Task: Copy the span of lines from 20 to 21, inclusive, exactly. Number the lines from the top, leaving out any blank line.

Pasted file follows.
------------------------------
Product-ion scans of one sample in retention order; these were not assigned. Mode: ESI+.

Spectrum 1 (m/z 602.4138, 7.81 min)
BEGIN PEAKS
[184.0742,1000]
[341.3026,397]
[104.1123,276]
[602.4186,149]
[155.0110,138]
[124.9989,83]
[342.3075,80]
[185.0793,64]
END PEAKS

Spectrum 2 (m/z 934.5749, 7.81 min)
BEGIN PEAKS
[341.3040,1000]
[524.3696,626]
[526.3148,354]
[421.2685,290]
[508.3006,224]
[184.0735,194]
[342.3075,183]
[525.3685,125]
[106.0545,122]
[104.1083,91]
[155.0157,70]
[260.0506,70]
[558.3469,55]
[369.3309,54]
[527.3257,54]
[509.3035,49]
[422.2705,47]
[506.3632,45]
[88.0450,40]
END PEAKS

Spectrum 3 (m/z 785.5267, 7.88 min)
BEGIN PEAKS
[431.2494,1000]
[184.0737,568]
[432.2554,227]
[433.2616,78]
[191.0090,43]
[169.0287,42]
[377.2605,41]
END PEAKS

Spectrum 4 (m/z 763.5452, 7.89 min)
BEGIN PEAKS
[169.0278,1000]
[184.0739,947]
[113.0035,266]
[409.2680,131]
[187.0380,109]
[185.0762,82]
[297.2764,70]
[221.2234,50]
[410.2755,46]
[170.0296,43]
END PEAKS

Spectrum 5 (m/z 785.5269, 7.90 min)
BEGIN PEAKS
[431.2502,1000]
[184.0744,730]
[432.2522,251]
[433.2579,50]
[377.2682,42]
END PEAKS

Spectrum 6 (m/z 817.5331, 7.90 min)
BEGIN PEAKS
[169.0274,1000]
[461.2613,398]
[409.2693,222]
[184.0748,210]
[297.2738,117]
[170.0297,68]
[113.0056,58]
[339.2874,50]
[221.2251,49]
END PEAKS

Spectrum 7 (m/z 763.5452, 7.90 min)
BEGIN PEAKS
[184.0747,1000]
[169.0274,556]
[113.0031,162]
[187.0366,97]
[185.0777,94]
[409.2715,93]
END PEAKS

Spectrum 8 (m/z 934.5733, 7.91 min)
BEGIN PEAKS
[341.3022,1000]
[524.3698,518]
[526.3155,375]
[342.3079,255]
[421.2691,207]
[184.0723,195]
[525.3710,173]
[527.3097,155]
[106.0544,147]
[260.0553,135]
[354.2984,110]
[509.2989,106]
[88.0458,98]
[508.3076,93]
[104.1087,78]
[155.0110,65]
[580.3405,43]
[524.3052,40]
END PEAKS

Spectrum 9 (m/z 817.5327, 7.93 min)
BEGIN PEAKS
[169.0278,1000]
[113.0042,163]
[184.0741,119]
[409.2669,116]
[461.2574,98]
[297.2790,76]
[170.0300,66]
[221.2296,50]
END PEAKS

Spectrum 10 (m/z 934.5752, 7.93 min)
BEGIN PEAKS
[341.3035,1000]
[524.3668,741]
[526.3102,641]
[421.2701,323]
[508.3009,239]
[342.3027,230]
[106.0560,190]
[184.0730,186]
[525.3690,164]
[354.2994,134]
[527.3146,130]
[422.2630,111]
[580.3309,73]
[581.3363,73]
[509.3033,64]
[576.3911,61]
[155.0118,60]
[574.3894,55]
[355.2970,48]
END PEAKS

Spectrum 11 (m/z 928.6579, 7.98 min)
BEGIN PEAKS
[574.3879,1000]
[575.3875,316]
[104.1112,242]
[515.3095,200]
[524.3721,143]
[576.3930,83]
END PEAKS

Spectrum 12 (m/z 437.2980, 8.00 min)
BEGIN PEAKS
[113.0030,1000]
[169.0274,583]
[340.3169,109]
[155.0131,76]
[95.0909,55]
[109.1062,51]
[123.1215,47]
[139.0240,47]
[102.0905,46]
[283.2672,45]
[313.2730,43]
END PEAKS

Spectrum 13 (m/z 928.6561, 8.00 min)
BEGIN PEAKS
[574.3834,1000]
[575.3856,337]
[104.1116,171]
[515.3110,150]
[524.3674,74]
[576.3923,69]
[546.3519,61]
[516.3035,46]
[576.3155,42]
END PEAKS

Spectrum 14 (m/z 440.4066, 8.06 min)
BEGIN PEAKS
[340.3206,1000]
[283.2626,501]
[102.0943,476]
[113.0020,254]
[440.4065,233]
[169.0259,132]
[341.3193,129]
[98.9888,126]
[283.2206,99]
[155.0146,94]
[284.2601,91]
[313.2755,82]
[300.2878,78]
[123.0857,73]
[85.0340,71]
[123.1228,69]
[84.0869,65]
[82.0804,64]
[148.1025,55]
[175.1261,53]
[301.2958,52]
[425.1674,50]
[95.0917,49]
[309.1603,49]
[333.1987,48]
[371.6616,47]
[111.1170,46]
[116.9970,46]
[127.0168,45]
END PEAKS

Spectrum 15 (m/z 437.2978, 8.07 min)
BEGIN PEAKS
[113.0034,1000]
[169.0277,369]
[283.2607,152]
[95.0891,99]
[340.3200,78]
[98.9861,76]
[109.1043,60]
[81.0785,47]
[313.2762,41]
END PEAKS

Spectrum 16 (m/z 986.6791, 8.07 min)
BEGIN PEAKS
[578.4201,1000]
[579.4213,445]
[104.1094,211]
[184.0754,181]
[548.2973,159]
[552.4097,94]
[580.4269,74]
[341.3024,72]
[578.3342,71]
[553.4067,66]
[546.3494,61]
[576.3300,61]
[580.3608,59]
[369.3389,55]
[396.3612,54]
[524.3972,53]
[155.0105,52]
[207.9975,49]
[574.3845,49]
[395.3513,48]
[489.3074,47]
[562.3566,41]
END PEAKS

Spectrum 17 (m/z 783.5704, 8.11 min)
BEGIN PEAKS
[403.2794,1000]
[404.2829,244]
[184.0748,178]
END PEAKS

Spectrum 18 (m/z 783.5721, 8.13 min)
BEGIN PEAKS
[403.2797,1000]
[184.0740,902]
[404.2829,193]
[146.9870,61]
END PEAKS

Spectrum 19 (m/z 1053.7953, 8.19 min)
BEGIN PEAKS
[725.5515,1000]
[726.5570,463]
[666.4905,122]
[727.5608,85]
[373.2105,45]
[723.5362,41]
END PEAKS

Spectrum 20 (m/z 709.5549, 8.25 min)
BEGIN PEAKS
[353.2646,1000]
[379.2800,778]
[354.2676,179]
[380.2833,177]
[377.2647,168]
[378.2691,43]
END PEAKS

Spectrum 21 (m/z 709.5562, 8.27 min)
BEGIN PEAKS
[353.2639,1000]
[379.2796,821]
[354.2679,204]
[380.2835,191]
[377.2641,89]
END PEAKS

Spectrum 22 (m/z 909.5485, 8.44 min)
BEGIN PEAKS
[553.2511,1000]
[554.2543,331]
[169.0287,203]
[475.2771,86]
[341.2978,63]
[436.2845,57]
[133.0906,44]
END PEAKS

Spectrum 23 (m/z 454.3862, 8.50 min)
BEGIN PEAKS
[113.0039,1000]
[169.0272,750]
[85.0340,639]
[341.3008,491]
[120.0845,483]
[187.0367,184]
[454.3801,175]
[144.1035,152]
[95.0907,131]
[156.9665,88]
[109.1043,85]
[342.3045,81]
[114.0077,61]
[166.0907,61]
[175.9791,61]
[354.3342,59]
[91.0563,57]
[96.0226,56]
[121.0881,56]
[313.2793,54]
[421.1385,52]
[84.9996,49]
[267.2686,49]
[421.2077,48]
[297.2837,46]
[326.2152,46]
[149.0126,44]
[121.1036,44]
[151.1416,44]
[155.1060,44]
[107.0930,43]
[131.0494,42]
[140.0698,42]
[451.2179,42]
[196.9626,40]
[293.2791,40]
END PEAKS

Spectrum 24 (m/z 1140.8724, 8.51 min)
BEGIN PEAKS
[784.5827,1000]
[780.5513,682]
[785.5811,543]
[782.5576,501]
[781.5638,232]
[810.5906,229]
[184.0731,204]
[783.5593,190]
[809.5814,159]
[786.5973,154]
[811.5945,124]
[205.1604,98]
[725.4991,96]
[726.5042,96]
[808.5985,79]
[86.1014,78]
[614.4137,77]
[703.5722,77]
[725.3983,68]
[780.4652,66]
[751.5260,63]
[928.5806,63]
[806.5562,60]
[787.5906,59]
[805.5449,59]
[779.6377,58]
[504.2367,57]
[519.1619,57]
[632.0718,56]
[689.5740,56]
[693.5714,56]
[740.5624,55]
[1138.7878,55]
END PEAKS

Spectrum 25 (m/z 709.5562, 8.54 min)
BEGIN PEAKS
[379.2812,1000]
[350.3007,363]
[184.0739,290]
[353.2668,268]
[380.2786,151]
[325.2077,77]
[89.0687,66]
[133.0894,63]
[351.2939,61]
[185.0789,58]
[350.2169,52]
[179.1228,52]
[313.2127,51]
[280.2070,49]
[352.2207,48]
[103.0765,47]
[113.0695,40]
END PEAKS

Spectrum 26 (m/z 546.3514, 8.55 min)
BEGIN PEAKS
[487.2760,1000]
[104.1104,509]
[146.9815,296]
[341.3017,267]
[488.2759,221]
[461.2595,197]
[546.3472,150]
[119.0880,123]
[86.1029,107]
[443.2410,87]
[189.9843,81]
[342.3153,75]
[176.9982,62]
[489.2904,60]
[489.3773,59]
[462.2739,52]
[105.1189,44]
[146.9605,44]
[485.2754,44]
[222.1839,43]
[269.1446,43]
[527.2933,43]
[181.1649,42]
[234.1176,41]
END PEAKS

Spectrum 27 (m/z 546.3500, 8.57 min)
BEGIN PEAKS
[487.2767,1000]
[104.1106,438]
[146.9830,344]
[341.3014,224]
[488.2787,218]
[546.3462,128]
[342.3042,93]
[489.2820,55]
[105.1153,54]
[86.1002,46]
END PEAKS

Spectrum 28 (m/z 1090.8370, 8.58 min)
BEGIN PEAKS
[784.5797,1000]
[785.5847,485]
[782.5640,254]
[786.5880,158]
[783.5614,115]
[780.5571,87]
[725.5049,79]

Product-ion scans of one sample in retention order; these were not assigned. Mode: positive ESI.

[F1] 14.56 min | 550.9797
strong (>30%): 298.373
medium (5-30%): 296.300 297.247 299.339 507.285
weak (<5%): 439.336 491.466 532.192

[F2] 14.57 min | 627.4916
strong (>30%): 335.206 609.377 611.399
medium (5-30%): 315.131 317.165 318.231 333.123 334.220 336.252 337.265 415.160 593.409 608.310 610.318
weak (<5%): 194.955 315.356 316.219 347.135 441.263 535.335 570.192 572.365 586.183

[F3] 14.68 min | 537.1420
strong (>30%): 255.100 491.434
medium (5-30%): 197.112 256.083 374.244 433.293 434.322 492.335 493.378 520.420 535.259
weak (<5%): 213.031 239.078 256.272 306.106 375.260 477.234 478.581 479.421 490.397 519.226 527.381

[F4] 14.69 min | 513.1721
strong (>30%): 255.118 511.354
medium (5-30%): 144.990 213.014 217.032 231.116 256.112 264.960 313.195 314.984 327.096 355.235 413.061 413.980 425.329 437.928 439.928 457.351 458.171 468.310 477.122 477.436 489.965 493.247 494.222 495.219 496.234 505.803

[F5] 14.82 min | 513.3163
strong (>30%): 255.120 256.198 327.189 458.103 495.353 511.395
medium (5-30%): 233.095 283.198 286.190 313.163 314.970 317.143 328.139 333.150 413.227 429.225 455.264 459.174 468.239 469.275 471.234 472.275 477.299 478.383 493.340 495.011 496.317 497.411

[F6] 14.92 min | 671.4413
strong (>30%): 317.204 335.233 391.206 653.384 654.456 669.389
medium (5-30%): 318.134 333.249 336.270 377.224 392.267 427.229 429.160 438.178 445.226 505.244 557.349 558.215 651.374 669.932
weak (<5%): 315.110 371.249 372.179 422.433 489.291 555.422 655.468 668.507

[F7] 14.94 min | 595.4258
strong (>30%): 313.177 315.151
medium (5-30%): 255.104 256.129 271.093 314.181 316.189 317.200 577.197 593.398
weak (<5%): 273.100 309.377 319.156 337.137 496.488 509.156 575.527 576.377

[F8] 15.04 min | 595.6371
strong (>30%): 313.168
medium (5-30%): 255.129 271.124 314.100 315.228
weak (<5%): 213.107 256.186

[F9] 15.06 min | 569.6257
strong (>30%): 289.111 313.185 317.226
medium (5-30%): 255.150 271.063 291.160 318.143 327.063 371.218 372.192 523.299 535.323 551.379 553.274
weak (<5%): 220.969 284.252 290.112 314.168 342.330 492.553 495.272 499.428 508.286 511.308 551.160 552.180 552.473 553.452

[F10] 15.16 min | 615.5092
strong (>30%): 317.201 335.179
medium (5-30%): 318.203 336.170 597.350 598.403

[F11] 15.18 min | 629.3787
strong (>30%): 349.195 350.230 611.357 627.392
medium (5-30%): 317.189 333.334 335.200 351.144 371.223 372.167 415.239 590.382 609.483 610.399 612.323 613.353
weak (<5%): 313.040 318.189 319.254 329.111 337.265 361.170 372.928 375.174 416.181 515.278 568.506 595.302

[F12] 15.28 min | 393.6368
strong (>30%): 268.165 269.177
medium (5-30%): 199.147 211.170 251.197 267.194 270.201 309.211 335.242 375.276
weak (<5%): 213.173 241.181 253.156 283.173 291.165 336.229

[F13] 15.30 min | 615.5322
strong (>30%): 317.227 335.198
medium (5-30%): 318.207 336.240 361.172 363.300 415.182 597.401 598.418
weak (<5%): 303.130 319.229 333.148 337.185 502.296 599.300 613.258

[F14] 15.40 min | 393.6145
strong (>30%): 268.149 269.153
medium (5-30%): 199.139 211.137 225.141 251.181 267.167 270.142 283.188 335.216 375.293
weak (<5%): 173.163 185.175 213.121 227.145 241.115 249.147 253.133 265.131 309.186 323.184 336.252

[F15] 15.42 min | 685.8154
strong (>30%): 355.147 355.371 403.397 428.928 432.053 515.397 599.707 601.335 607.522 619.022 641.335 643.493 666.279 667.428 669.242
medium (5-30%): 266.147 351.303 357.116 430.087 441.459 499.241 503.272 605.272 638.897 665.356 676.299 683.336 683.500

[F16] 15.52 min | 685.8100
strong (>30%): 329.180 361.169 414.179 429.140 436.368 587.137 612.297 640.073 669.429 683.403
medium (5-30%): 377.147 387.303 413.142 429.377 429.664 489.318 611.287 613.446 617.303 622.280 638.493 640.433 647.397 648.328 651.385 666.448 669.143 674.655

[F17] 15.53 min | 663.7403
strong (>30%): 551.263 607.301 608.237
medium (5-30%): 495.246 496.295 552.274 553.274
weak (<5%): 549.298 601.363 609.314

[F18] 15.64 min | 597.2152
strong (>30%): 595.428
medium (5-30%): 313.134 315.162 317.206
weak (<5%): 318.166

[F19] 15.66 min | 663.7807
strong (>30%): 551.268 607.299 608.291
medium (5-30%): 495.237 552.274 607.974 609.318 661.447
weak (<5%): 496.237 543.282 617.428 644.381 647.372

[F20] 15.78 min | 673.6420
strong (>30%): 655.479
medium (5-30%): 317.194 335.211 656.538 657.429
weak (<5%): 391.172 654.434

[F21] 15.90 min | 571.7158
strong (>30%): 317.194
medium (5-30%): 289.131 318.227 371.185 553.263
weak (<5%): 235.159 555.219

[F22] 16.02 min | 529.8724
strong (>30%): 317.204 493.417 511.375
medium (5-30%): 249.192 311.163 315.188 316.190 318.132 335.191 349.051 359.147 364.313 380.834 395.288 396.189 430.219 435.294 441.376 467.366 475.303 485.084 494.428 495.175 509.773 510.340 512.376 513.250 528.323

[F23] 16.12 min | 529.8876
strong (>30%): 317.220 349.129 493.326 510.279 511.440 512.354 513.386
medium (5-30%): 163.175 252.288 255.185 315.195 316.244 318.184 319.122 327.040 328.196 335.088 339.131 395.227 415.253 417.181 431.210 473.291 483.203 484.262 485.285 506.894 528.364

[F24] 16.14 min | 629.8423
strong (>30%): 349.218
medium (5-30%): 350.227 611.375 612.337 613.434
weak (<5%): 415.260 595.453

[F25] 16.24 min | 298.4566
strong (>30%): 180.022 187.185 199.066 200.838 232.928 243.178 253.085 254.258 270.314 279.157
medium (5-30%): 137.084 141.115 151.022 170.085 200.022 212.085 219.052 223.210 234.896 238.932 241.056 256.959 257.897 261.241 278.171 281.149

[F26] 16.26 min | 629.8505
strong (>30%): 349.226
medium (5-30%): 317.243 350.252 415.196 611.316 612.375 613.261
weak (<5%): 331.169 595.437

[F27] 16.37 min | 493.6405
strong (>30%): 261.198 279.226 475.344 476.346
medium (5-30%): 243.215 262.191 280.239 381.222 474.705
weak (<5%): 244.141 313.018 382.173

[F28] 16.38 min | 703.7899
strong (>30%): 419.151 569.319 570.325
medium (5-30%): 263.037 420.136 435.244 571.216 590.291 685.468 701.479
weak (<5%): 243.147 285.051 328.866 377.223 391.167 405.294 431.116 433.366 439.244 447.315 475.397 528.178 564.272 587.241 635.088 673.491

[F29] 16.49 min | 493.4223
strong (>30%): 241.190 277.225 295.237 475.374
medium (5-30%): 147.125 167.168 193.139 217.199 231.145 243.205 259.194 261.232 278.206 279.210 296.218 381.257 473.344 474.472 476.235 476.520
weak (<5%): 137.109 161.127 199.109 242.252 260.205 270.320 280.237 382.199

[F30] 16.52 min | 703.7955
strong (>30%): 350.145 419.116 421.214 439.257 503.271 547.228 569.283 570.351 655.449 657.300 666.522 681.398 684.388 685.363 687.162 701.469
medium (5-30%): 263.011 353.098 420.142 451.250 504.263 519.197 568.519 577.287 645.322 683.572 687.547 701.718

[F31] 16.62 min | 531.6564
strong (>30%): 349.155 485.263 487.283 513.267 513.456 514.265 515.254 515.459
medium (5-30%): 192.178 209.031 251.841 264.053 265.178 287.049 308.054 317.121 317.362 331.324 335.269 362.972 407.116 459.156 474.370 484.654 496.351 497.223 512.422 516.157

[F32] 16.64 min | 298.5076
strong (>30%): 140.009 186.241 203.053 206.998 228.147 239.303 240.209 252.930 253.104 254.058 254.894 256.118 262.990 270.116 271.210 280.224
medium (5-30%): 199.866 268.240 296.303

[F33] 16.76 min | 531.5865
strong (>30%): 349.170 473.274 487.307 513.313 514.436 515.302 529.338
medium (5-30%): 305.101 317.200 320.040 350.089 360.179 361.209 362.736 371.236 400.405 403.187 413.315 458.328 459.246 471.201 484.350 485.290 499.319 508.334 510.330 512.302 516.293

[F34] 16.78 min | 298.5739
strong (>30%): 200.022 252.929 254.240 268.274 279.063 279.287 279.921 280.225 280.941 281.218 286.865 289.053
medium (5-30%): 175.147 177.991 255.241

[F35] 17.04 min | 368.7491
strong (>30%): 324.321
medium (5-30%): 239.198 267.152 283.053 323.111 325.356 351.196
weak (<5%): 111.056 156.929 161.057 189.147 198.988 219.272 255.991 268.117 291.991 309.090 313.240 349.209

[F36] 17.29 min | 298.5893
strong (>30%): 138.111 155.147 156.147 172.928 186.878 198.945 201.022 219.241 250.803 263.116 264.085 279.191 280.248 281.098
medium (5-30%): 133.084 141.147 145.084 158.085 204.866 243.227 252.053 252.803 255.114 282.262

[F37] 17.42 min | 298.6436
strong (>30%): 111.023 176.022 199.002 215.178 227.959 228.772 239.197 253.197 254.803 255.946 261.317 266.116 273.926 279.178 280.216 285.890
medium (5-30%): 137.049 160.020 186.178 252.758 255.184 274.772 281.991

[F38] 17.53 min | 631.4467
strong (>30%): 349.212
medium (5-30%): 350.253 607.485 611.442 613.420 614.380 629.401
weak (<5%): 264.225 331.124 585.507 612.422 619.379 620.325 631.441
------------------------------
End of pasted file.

[184.0735,194]
[342.3075,183]